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Carole Lombard, Comedienne

January 25, 2011

by John Farr

The star of this week’s Reel 13 Classic, Carole Lombard, left us tragically, but she made her mark with comic genius.


Twentieth Century (1934)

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WHAT IT’S ABOUT:

Broadway producer Oscar Jaffe (John Barrymore) creates a star in the beautiful Lily Garland (Carole Lombard), then alienates her, causing a decline in his own fortunes. He happens upon Lily (now embarked on a Hollywood career and on the luxurious Twentieth Century Limited train) and while she is a captive audience, attempts to woo her back into the Jaffe fold.

WHY I LOVE IT:

One of the great early screwball comedies, and an opportunity to see Barrymore in his funniest performance as the desperate, histrionic Jaffe. As Lily, Lombard is leading lady gorgeous, but also possesses unmatched comic flair. The screenplay, by partners Charles MacArthur and Ben Hecht, moves as fast as that train. Get on-board.


My Man Godfrey (1936)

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WHAT IT’S ABOUT:

Through a contest only the idle rich could invent, a daffy family hires a forgotten man from skid row to become the new butler in their zany household. Younger daughter Irene (Lombard) proceeds to fall in love with him. Godfrey (Powell), however, is not precisely who, or what, he seems.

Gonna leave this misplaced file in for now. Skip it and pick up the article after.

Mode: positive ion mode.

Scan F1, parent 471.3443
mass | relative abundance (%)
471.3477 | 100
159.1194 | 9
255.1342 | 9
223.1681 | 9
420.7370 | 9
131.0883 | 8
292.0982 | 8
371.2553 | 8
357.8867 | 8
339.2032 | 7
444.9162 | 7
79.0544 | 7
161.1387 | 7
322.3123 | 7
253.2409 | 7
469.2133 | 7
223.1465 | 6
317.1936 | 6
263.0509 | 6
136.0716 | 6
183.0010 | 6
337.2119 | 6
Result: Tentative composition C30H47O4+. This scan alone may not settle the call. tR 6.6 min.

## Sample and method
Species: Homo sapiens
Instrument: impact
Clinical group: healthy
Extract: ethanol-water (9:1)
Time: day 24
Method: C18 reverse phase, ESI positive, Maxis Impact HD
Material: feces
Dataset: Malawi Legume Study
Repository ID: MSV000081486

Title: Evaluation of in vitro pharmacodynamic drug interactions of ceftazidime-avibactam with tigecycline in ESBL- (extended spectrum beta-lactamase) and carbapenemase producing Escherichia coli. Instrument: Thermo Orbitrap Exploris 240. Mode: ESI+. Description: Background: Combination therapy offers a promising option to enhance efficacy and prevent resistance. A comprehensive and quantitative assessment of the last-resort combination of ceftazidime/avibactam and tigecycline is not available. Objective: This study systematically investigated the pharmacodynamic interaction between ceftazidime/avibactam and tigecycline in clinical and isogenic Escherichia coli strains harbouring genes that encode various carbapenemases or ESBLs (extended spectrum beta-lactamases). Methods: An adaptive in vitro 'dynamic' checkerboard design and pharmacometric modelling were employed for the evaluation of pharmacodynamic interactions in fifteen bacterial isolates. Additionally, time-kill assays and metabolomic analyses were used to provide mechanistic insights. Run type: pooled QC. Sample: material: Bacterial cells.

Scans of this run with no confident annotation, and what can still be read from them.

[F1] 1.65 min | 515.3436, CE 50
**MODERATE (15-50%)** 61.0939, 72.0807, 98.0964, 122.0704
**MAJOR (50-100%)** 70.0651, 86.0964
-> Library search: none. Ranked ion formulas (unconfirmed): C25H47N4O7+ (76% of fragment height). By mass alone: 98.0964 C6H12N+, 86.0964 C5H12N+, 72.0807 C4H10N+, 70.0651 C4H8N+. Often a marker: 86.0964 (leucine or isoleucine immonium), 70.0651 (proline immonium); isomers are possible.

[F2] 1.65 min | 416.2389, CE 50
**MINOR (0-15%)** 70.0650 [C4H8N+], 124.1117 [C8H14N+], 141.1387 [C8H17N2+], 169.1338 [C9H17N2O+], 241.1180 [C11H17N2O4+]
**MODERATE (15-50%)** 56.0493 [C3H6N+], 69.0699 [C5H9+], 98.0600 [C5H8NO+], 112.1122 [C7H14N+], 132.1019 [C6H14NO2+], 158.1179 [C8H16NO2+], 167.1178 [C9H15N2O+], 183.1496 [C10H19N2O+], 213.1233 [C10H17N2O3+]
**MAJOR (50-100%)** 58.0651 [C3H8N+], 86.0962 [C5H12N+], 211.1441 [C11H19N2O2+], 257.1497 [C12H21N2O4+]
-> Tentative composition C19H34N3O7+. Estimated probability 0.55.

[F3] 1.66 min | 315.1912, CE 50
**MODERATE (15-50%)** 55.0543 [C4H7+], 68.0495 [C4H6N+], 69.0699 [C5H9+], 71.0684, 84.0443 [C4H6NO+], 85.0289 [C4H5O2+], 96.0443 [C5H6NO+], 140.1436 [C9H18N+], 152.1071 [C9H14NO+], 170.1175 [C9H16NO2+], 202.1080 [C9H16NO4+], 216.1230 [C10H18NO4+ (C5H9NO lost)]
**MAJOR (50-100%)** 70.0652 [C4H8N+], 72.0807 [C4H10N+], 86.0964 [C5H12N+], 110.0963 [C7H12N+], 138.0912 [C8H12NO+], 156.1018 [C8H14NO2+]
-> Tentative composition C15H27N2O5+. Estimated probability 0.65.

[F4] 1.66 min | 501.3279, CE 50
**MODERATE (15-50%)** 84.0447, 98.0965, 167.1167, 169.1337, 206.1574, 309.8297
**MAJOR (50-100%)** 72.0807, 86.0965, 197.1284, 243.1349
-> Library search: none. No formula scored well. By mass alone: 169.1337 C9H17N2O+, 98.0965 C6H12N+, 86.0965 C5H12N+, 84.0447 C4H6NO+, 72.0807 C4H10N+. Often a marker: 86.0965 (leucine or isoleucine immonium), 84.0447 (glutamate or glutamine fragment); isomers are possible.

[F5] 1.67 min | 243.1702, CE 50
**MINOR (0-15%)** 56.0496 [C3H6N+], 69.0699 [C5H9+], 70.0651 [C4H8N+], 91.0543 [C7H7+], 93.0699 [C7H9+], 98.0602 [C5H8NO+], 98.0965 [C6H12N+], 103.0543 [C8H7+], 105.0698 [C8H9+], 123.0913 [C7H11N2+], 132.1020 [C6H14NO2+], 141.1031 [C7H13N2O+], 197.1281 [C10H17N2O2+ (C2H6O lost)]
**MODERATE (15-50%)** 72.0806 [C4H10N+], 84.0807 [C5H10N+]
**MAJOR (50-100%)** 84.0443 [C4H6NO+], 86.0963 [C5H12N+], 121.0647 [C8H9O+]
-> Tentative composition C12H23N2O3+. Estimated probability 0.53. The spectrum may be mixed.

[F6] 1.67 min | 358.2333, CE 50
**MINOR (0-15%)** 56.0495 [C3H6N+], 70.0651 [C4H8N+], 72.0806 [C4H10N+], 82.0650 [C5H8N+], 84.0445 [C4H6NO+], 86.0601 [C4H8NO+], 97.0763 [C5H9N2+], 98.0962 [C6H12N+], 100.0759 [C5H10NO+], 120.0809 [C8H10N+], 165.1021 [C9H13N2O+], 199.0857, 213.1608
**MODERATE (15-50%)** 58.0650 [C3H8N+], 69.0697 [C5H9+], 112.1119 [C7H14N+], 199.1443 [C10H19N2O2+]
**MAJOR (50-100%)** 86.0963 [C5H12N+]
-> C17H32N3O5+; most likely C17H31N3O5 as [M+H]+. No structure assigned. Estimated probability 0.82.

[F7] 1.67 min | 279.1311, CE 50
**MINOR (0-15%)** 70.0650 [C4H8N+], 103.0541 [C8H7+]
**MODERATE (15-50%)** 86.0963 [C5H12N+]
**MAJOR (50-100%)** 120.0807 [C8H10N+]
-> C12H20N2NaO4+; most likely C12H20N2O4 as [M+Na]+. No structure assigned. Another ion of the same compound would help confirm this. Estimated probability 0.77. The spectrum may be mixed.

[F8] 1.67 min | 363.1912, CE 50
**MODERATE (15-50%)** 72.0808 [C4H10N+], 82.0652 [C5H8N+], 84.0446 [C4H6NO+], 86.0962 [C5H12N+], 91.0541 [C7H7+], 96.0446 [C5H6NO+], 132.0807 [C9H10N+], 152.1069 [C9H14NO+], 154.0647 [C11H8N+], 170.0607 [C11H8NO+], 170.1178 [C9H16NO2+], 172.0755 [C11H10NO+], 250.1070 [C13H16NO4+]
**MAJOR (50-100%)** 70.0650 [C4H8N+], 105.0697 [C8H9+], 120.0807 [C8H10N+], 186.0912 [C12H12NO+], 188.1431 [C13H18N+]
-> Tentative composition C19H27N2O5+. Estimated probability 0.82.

WHY I LOVE IT:

Gregory La Cava’s sublime “Godfrey” blends screwball elements with more serious overtones on Depression-era class injustice, to create a wildly entertaining yet thought-provoking movie that holds up beautifully. The term debonair was indeed coined for Powell, and Lombard makes for an adorable ditz. (Trivia note: the two stars had been married briefly several years earlier, but had divorced amicably, and remained good friends). Highlights: comic actor Mischa Auer as Mrs. Bullock’s “protégé”, along with the rotund Pallette as Mr. Bullock, the family’s frustrated industrialist father, who appears more like an impotent keeper at an asylum.


To Be or Not To Be (1942)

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WHAT IT’S ABOUT:

Husband-and-wife thespians Maria and Joseph Tura (Carole Lombard and Jack Benny) are minor stage celebrities in their native Warsaw, where they’ve been rehearsing an anti-Nazi play in addition to nightly performances of “Hamlet.” Then Hitler invades, and the house lights go dark. But when an ardent fan of Maria’s, Polish fighter pilot Stanislav Sobinski (Robert Stack), secretly returns from the Allied side in England, he sets in motion some juicy off-stage intrigue, whereby the Turas and their troupe must outwit a Gestapo spy with plans to crush the Resistance.

WHY I LOVE IT:

Criticized for satirizing the raging war in Europe on its release in 1942, Lubitsch’s clever, spirited, often side-splitting farce doubled as a tribute both to the Polish resistance and, quite ingeniously, to the mighty art of play-acting. Benny, in his best-remembered film role, is terrifically funny as “that great, great actor” Joseph Tura, especially playing opposite Sig Rumann (as a Nazi colonel), and a young Robert Stack, the love-struck lieutenant whose cue to tryst with Maria is the first line of Hamlet’s soliloquy. Tragically, this marked Carole Lombard’s final screen appearance (she was killed in a plane crash flying home from selling war bonds later that same year). This gifted comedienne gives a grand farewell performance under Lubitsch’s inspired direction.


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